Merrill issued its latest Fund Manager Survey last week, right after the sell-off in equity markets. The message to take out is: don’t buy on dips (well my view is that you always have to think long term, understand the fundamentals of any asset class and have a view on valuation, otherwise, don’t invest at all – but that’s not the point here, I think this survey is useful to gauge market sentiment).
3 out of 10 companies had reported 4Q earnings at the end of last week. On average, 51% beat EPS expectations and 47% did better on sales expectations.
Markets have been unnerved by rising interest rates in the US, with ripple effects around the world. The most staggering event has happened on the VIX market with a number of funds/ETNs making the headlines after having lost tons of money. What should investors take from these events ? A couple of reflections and interesting comments seen here and there. Continuer la lecture de « Putting Recent Market Sell-off in Perspective »
Company Name : Jeronimo Martins (JMT)
Nb of shares : 629.293m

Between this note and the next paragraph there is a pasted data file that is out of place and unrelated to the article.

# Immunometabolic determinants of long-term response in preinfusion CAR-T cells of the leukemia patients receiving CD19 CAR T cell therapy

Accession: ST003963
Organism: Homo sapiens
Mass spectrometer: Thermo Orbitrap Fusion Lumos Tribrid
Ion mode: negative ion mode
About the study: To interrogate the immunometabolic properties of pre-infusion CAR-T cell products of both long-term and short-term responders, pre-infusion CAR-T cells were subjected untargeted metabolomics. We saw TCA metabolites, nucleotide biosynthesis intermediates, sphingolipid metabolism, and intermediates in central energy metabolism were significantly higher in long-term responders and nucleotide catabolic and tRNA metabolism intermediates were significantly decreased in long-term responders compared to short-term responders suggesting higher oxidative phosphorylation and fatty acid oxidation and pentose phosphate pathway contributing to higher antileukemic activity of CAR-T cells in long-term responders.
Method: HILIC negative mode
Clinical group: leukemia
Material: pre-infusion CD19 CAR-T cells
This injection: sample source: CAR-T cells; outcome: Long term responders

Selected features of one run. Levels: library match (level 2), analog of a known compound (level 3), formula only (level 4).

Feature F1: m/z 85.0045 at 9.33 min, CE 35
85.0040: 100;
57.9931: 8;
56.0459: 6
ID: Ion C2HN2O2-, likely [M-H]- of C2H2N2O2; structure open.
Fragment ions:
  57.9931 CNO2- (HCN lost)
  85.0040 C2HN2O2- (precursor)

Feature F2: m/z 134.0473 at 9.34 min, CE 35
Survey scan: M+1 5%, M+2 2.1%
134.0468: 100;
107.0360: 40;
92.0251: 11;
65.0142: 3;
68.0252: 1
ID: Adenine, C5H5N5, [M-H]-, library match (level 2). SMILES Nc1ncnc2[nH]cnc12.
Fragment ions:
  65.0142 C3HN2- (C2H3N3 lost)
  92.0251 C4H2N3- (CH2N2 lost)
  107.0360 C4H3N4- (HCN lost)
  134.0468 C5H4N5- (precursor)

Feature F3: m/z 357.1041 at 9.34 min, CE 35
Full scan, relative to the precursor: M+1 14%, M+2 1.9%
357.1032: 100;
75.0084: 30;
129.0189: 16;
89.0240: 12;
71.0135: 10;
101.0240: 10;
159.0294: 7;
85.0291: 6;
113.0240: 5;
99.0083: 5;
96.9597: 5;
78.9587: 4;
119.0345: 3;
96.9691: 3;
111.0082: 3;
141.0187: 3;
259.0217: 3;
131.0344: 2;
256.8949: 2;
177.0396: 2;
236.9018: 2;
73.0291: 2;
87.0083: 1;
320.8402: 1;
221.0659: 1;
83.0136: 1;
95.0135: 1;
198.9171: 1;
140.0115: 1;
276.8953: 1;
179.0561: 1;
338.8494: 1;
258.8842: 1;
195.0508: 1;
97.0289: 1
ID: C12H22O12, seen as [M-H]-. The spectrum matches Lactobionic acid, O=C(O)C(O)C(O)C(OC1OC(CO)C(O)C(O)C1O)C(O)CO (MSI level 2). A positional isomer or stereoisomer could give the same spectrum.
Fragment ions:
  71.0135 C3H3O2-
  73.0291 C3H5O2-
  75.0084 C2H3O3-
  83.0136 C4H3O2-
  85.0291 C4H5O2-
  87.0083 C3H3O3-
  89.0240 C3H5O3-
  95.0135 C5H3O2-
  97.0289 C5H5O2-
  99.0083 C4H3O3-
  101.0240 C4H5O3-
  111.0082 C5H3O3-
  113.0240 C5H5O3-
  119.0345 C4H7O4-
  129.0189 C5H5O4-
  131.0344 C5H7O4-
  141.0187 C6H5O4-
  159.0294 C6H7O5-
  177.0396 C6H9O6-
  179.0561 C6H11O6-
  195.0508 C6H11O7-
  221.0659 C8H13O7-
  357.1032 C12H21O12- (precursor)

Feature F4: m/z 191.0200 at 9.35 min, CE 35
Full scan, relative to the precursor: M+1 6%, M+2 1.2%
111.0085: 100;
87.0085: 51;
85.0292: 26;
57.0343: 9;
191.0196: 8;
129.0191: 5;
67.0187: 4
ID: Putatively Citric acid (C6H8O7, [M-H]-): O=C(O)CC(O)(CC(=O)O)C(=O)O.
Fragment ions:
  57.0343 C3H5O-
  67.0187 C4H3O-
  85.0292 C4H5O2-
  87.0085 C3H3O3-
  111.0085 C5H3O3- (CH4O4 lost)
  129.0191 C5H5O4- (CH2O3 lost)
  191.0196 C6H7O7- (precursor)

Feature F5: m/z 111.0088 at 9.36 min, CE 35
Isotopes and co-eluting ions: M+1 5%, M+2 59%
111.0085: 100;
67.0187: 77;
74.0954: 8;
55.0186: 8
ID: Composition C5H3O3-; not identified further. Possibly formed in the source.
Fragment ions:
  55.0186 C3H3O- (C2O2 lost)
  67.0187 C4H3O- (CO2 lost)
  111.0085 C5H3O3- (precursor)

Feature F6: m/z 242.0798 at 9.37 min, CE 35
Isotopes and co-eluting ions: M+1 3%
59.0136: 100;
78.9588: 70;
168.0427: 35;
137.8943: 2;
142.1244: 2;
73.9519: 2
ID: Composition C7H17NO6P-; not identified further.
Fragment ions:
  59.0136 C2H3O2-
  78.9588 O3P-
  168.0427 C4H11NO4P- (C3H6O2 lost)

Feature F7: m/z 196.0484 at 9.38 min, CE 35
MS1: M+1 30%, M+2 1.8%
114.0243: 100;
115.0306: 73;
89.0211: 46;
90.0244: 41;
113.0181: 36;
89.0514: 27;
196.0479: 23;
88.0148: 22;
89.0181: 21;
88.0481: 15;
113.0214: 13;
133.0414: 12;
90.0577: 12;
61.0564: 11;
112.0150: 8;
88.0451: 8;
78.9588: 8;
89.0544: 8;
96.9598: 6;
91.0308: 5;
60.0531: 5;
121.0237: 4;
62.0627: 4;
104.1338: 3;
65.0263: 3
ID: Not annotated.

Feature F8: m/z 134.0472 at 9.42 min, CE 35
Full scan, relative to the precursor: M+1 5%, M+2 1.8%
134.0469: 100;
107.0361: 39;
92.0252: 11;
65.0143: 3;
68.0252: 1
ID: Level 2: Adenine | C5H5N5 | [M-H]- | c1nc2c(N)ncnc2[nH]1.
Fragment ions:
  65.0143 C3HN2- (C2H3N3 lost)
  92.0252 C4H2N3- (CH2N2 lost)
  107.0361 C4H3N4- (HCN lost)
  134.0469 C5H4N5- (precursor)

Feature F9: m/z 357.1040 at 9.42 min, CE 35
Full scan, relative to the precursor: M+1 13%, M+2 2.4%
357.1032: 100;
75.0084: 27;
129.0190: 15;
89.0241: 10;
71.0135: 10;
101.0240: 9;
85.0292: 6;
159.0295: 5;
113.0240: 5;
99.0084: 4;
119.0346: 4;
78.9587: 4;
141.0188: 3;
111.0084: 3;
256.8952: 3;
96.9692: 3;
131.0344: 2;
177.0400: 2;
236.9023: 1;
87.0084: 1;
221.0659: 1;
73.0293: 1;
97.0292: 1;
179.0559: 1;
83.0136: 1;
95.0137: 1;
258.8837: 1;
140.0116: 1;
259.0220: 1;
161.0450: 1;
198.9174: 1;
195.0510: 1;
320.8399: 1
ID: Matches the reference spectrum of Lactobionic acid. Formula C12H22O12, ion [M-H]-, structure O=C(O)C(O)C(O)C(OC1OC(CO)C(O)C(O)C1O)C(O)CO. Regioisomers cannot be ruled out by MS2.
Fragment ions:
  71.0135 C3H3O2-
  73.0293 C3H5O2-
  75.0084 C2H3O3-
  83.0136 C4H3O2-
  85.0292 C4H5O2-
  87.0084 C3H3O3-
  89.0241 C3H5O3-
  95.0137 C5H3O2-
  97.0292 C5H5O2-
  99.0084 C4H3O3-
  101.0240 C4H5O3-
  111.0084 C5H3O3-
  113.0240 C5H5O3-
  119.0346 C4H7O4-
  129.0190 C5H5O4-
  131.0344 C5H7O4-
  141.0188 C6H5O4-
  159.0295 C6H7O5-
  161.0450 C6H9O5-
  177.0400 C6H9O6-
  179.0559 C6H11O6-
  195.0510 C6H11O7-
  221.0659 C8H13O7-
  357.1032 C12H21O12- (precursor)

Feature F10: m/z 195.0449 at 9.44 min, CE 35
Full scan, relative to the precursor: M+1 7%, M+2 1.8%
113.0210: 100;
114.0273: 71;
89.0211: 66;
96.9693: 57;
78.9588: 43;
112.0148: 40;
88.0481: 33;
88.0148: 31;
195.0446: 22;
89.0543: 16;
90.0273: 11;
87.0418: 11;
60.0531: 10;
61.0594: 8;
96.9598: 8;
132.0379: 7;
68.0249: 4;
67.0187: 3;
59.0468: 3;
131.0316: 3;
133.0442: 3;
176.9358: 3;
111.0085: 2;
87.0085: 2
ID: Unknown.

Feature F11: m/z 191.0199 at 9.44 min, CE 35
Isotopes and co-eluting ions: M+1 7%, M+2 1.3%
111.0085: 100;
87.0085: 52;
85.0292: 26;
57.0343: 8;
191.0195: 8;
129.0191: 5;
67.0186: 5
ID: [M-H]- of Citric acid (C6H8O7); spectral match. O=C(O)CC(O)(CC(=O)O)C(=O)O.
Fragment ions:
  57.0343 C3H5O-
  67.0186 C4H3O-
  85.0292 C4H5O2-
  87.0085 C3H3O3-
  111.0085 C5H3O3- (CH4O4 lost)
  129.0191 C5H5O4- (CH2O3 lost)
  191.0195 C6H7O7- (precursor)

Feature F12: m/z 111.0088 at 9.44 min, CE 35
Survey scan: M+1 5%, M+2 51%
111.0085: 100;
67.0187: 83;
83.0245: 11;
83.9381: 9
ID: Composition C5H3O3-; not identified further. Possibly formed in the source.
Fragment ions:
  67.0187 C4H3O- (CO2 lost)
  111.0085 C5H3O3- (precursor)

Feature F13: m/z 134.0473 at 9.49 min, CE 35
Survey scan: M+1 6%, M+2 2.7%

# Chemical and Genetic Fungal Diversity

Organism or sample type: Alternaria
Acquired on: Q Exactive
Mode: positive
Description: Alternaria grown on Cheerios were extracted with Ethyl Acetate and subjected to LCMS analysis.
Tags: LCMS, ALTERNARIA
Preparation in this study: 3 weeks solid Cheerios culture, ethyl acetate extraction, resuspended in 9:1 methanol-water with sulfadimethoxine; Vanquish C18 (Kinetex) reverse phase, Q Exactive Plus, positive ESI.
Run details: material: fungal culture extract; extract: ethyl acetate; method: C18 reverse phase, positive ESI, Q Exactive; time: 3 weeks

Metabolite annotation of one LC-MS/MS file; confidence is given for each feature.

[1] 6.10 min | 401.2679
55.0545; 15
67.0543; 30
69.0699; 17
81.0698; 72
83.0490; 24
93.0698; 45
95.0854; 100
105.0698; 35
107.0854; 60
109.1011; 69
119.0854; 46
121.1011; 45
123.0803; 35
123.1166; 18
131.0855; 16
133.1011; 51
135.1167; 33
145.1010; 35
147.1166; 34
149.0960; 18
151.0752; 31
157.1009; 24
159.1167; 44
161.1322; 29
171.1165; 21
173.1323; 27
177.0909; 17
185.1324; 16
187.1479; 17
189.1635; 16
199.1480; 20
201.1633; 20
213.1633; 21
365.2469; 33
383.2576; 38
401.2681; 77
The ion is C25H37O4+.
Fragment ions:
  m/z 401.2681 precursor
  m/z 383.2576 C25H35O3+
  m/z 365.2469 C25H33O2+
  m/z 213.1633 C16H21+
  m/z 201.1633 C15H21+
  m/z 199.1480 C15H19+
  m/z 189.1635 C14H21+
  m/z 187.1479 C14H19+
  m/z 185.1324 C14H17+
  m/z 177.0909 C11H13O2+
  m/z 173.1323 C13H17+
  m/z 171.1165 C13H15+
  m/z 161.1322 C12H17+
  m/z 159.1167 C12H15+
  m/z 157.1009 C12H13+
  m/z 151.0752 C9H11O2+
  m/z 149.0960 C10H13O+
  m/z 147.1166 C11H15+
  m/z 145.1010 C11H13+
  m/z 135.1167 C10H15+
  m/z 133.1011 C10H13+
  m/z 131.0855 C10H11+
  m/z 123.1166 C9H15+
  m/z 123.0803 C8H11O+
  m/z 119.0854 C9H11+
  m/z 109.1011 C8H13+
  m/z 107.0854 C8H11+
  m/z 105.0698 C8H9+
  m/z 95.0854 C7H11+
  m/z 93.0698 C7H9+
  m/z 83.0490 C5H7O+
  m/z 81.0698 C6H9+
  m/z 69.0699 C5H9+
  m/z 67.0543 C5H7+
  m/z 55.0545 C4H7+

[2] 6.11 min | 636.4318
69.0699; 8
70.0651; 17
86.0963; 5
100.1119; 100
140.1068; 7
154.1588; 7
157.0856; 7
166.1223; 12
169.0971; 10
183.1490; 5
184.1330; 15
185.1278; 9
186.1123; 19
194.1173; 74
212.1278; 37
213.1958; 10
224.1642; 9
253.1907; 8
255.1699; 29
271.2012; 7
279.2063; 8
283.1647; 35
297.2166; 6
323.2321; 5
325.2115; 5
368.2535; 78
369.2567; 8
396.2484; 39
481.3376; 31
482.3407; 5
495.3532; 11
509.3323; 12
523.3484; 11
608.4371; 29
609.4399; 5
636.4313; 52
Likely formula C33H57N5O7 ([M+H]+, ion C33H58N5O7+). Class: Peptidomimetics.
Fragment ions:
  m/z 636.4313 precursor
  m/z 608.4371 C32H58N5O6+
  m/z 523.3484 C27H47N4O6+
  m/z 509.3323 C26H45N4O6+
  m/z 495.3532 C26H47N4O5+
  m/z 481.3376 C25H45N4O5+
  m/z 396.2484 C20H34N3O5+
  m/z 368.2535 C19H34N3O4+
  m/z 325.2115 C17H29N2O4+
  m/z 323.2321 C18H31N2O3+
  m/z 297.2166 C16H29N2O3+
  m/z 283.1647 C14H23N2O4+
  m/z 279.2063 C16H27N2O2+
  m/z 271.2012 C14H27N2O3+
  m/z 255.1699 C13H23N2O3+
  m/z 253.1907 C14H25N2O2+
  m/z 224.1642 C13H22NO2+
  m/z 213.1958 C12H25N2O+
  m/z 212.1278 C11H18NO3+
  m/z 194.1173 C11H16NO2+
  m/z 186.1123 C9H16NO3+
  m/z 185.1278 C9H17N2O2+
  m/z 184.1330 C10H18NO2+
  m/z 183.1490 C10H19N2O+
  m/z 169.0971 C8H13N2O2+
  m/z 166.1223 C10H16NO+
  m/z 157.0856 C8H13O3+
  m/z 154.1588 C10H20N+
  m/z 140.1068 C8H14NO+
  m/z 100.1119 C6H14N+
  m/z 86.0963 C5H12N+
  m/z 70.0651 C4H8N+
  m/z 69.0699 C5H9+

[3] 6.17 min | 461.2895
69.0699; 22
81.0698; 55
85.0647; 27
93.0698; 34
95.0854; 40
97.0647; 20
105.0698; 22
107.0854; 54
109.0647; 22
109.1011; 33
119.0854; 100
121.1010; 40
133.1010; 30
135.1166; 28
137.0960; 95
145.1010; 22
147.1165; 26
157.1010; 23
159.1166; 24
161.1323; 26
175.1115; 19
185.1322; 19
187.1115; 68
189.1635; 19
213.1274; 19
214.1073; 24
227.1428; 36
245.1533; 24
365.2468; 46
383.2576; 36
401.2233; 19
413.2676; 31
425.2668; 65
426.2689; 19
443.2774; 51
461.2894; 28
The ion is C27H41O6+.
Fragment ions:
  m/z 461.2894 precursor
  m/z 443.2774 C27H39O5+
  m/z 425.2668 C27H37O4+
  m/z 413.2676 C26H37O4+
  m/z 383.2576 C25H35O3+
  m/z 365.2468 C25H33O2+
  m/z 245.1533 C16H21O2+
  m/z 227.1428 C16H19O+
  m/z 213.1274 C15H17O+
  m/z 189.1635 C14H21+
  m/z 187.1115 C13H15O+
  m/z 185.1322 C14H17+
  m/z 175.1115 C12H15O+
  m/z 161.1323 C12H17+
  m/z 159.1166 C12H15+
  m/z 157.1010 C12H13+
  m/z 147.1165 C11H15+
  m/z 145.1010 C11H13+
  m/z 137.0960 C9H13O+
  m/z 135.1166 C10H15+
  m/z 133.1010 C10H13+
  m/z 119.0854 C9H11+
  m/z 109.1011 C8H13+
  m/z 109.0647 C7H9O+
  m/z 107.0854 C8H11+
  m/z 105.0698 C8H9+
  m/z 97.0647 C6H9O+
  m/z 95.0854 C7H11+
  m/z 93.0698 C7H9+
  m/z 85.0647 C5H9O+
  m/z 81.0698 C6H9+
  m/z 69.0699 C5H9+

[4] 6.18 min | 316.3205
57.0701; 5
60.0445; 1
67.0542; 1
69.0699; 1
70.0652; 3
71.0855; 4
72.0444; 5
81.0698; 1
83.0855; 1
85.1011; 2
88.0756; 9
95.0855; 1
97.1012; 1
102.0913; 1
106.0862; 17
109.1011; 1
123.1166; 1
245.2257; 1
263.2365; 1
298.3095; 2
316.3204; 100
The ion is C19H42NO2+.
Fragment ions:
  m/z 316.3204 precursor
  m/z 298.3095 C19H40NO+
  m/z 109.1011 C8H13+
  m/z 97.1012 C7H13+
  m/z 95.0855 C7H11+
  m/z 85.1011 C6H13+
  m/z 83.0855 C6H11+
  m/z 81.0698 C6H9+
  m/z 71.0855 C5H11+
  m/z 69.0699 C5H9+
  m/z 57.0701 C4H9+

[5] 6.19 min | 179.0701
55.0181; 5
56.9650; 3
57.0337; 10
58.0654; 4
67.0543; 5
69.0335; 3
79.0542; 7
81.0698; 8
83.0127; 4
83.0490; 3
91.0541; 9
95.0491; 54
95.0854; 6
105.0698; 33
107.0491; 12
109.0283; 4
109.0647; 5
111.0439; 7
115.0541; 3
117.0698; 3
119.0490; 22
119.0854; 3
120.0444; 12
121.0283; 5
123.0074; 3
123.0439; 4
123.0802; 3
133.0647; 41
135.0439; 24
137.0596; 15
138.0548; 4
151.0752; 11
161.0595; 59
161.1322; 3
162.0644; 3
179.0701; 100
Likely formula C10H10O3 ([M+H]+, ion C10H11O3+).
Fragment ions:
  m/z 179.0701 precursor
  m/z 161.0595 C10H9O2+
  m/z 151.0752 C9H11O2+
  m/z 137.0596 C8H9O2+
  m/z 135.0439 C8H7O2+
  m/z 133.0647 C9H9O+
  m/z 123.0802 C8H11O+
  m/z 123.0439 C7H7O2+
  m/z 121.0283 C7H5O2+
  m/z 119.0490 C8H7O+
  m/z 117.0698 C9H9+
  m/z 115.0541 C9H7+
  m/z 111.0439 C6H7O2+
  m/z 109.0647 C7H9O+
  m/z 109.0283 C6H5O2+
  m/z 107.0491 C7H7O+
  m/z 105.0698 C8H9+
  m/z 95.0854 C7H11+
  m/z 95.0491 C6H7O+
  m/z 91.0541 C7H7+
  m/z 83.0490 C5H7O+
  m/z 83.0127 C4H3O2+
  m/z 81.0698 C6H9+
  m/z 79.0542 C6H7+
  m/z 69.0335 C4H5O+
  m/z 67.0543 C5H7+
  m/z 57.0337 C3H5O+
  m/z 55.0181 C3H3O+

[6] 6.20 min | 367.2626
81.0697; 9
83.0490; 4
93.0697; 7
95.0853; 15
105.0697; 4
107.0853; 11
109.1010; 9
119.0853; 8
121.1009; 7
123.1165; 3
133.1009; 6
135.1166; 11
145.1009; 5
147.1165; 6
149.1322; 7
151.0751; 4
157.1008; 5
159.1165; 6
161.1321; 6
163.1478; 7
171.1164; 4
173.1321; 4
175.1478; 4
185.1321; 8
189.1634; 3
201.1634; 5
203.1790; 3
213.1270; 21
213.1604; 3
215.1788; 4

Last close : EUR17.305 (as of Jan 12, 2017)
Market Cap : EUR10.9 bn
Sector : Food retail Continuer la lecture de « Focus/Stock: Jeronimo Martins »
Unibail Rodamco (UL) announced a friendly takeover offer for Australia-based Westfield (WFD) in a deal that values the Australian mall operator at c$25 bn (on EV basis).
Interestingly, Bank of America Merrill Lynch has analysts covering both companies. Following the transaction, the team covering UL has maintained its Buy rating while the one covering Westfield has moved to « Not Rated », arguing that « WFD is no longer trading on the basis of fundamentals. » Continuer la lecture de « Unibail Rodamco-Westfield: 2 Views from the same Broker »
Supportive macro backdrop so far makes the case for investing in risky assets, but valuation-wise, harvesting decent returns on a risk-adjusted basis is harder. At least, that’s BofAML’s strategists views.
(Most of the data points/comments are extracted from a Primer published in Oct 2016 by Bank of America Merrill Lynch. Comments and financial data at the end are my own).
After a number of underperforming years, European oil & gas companies have been staging their comeback: they have cut into capex and opex to generate more cash flow or reduce debt and be able to maintain their payout/dividend payment.
The market has bearly started to notice, but oil & gas companies are leaner and in better shape to leave in a world where oil price would stand around 40-60$/barrel. Continuer la lecture de « Oil & Gas: A Primer (Sort of) »